Though it may seem like an impossible feat to beat out Wikipedia for Google’s answer box spot, it’s completely doable.
According to Google, "Featured snippets are special boxes where the format of regular listings is reversed, showing the descriptive snippet first"
Getting traffic from Google just implies that you’ve got to stay ahead in the race and be aware of Google’s features all of the time. You probably would have noticed that from time to time, Google keeps changing or updating their features.
So, it's extremely crucial that you know exactly how they work in order to rank high on their pages.
Another point to note, always keep a lookout for your competitors!
Google results are now full of so much more than just plain links. Featured snippets are the first thing that most people see when searching for a word or phrase. So, what exactly are "featured snippets" ?
What is a Featured Snippet?
A Featured Snippet is shown in some search engine results pages (SERPs), usually when a question-based query is being searched for. The snippet displays content from within one of the pages ranking on page one that directly answers the question searched for without the user having to visit the actual page.
According to Google, "Featured snippets are special boxes where the format of regular listings is reversed, showing the descriptive snippet first."
This is a classic example:
The Featured Snippet is the box at the top that displays the direct instructions that have been pulled from www.wikihow.com/Lose-Weight-Without-Exercising webpage. You may have heard these referred to as 'answer boxes' in the past.
Why Should You Care About Featured Snippets?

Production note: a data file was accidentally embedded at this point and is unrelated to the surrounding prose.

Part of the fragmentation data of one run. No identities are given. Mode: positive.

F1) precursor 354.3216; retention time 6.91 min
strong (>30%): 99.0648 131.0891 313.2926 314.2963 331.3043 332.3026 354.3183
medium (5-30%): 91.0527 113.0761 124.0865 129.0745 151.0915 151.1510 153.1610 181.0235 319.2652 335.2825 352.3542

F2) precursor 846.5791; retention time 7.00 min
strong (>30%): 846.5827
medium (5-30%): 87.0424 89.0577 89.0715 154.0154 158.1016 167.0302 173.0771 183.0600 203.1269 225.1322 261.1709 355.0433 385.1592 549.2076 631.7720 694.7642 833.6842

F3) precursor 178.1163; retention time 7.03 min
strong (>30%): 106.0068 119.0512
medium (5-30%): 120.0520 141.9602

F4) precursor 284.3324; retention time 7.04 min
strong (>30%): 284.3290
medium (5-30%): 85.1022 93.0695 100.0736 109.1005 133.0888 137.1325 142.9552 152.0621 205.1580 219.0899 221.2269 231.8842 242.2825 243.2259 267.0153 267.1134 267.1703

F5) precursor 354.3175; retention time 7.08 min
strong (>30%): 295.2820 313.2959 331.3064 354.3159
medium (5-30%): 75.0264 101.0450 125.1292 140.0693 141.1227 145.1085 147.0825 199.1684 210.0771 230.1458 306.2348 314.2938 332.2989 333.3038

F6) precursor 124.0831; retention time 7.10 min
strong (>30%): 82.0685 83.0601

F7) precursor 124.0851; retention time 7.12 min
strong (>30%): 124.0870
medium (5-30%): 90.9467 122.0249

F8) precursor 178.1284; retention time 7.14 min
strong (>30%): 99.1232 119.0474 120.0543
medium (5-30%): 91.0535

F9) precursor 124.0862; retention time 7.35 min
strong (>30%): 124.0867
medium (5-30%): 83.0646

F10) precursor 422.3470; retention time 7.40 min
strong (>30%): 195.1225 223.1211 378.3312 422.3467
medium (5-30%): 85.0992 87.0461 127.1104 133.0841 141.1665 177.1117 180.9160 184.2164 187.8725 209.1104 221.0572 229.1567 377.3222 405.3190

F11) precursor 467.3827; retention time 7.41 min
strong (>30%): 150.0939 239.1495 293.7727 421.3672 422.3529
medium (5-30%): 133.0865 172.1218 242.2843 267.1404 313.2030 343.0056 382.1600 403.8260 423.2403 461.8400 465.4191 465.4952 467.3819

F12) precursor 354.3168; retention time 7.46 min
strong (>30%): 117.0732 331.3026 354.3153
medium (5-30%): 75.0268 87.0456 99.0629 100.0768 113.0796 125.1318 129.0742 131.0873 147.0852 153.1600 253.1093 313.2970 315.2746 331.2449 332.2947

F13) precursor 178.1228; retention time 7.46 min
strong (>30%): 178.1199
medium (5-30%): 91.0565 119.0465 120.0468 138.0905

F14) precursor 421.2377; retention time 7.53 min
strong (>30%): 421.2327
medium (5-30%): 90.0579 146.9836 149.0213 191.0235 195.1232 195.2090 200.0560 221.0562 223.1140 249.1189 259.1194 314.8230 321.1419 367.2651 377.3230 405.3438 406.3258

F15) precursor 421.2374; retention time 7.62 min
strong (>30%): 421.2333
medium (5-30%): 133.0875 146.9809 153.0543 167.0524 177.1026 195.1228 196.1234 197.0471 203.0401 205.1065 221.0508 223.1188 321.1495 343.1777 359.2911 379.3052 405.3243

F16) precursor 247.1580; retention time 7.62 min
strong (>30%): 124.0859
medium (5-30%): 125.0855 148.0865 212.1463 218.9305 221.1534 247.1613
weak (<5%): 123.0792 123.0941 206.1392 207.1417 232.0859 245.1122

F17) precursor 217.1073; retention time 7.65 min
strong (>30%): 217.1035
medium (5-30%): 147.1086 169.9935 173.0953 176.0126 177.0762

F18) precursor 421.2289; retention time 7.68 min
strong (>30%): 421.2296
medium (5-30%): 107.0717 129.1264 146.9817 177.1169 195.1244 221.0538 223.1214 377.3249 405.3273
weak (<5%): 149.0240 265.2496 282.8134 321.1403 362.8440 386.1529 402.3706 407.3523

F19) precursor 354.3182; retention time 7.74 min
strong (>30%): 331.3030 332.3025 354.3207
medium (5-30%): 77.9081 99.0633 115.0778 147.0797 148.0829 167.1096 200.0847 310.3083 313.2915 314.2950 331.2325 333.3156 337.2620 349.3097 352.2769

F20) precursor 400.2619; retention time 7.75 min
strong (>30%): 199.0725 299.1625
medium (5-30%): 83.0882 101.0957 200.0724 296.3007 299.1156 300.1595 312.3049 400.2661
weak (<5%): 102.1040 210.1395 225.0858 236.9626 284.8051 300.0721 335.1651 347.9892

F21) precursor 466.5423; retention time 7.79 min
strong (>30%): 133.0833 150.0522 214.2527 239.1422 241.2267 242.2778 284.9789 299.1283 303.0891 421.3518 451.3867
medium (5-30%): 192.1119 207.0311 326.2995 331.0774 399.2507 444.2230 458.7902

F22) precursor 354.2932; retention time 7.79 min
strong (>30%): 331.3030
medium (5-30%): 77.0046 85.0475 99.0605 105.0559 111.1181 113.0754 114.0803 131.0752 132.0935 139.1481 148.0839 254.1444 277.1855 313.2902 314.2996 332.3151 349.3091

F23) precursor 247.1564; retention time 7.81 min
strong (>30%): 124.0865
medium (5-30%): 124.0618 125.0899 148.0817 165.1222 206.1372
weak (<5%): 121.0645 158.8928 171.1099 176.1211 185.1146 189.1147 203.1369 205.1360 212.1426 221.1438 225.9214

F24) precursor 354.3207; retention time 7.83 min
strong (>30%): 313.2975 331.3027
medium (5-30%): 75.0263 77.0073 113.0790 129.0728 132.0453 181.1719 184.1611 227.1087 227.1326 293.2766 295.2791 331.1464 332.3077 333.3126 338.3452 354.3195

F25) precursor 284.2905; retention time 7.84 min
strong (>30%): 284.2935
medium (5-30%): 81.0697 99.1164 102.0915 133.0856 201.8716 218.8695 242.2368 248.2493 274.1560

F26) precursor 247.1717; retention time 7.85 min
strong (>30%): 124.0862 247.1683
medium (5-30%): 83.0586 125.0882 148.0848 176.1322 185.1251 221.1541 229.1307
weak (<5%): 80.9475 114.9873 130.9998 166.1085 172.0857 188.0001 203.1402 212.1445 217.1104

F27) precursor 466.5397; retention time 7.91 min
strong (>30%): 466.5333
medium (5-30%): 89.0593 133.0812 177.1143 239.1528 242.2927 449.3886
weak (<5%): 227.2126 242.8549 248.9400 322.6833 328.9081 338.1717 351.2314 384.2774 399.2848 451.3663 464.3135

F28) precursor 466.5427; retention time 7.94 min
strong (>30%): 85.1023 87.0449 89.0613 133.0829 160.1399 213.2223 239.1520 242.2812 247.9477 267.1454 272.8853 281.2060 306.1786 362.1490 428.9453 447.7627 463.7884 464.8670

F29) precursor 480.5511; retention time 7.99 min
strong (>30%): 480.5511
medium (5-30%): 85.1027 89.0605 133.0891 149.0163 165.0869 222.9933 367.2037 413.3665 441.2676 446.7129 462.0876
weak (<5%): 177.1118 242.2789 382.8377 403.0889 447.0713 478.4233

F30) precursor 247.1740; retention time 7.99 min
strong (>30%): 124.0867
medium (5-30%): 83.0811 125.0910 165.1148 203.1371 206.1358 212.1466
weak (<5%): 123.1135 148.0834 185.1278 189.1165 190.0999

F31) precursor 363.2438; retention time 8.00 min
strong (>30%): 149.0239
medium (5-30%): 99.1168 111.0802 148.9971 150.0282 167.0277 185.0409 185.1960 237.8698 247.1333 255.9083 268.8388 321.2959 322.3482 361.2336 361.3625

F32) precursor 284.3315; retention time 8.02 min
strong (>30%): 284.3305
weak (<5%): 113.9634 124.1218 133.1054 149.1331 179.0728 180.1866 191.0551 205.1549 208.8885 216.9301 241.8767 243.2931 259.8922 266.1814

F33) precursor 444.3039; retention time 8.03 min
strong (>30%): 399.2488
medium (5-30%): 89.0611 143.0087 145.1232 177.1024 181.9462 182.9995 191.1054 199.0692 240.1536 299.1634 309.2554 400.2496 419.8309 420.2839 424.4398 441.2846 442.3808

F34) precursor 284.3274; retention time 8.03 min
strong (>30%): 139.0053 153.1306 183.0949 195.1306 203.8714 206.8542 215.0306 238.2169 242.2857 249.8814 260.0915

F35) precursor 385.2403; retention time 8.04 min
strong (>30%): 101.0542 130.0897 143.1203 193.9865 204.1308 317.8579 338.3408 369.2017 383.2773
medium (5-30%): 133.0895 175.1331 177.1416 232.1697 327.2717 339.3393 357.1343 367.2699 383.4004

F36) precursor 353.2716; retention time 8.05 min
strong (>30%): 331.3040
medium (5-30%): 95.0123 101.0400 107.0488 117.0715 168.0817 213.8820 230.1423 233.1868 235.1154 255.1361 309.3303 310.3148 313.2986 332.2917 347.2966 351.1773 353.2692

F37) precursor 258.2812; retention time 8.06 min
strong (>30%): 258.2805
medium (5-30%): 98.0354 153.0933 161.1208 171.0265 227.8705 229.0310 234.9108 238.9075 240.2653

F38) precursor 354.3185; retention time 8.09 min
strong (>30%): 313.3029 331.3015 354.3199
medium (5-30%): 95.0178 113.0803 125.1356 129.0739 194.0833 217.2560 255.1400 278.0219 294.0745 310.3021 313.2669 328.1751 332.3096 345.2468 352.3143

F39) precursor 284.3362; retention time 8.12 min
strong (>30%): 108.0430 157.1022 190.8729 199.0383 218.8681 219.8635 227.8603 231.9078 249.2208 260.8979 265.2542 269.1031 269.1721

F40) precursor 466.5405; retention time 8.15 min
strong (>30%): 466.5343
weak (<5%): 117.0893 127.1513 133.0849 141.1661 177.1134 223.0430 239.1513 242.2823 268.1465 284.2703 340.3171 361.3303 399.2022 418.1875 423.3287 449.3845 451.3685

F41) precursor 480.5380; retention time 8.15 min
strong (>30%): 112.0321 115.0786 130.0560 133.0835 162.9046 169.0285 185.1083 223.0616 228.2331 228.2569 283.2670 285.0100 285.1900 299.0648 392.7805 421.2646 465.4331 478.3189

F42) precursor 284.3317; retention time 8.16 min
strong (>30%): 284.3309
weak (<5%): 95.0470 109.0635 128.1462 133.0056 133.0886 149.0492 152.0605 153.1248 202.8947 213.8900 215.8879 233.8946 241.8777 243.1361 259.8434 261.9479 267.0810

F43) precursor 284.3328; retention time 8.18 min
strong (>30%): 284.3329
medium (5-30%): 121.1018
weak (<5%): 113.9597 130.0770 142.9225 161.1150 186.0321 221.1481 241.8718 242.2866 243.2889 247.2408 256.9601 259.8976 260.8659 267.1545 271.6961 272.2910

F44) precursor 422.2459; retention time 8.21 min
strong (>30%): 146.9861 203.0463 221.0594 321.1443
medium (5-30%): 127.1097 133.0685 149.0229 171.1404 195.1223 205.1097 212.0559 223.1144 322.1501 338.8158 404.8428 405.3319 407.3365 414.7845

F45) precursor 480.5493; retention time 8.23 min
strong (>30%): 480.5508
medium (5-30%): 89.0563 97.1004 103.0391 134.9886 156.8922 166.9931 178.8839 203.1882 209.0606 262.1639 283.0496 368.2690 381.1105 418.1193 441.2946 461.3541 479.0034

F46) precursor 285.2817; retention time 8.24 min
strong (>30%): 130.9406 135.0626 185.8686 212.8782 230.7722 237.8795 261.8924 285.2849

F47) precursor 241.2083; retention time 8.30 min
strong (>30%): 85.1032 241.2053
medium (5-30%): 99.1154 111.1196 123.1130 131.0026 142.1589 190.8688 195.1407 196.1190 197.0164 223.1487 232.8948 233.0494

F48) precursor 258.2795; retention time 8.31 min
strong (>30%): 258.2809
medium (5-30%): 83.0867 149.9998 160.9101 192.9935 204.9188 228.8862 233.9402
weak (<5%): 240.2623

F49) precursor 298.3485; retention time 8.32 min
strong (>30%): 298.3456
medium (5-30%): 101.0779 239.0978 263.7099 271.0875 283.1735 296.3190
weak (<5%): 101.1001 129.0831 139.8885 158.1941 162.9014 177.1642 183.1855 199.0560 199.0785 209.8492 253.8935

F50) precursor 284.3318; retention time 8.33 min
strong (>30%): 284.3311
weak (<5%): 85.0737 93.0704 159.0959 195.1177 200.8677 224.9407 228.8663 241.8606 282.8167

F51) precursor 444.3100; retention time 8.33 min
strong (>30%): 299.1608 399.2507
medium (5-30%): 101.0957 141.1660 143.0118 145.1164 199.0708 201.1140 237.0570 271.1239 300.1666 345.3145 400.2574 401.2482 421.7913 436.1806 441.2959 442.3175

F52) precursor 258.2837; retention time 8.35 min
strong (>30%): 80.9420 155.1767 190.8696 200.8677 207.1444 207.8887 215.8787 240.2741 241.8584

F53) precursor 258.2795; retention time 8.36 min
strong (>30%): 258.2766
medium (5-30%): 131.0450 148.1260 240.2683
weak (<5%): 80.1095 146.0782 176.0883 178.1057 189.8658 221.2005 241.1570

One of the first conclusions that a lot of people involved with SEO jumped to was that featured snippets would have a hugely negative impact on the amount of people that actually click through to the pages within the results. This actually hasn't been the case. In fact, it's dramatically increased the click-through rate (CTR) of results ranking within it.
From a sample of just under 5,000 queries, we found that the CTR to the HubSpot website for high volume keywords increased by over 114%, even when we ranked #1 (just below the Featured Snippet -- like in the example below).
So to give you an example, let's say you rank #1 (the first post below the snippet) on page one of Google for a keyword that's searched for 10,000 times. From the data I've collected, you could expect roughly 1,700 visits, compared to the 3,700 you might see if you landed the Featured Snippet spot -- and that's just one keyword.
By and large, we get much more clicks through to our content when we appear in the Featured Snippet, but this becomes increasingly important as the search volume for a query increases.
For high traffic keywords, ranking in the Featured Snippet saw an average increase in CTR of over 114%, and that's even if we're ranking #1 on page one.
As you can see, content between the length of 54-58 words in total seemed to appear by far the most frequently.
7 Key Takeaways to Help You Rank in the Featured Snippet Section
From the analysis that I've done, here are the conclusions that I've drawn:
- Backlinks matter much less for ranking in the Featured Snippet when you already rank on page one.
- There should be an area on the page where the search query appears in a header (h2, h3, h4, etc.).
- The content you want to appear in the Featured Snippet (the answer to the query) should be placed in a <p> tag directly below the header mentioned above. This answer should be between 54–58 words long.
- Google doesn't always just pull through a whole paragraph of text into the Featured Snippet. If you add "Step 1," "Step 2," "Step 3," etc. to the start of each subheading within a page (h2) then Google will sometimes just pull through the subheadings and list them chronologically, like in the example above for this URL. This is particularly prevalent in question-based queries.
- Featured Snippets for the same query often have different content within Google.com, Google.co.uk, Google.com.au, and Google.ie. Try "how to search on Google" as one of many examples.
- For shorter, less question-orientated keywords that display a Featured Snippet (e.g. "Inbound Sales"), it's much more likely that Google will pull through a paragraph of text as opposed to a step-by-step. Page structure is incredibly important here.
- Google tends to prefer 'answers' that begin logically as an answer would. Here are a few examples to demonstrate what I mean by this:
Hope you guys gained some valuable insight from this exercise on featured snippets!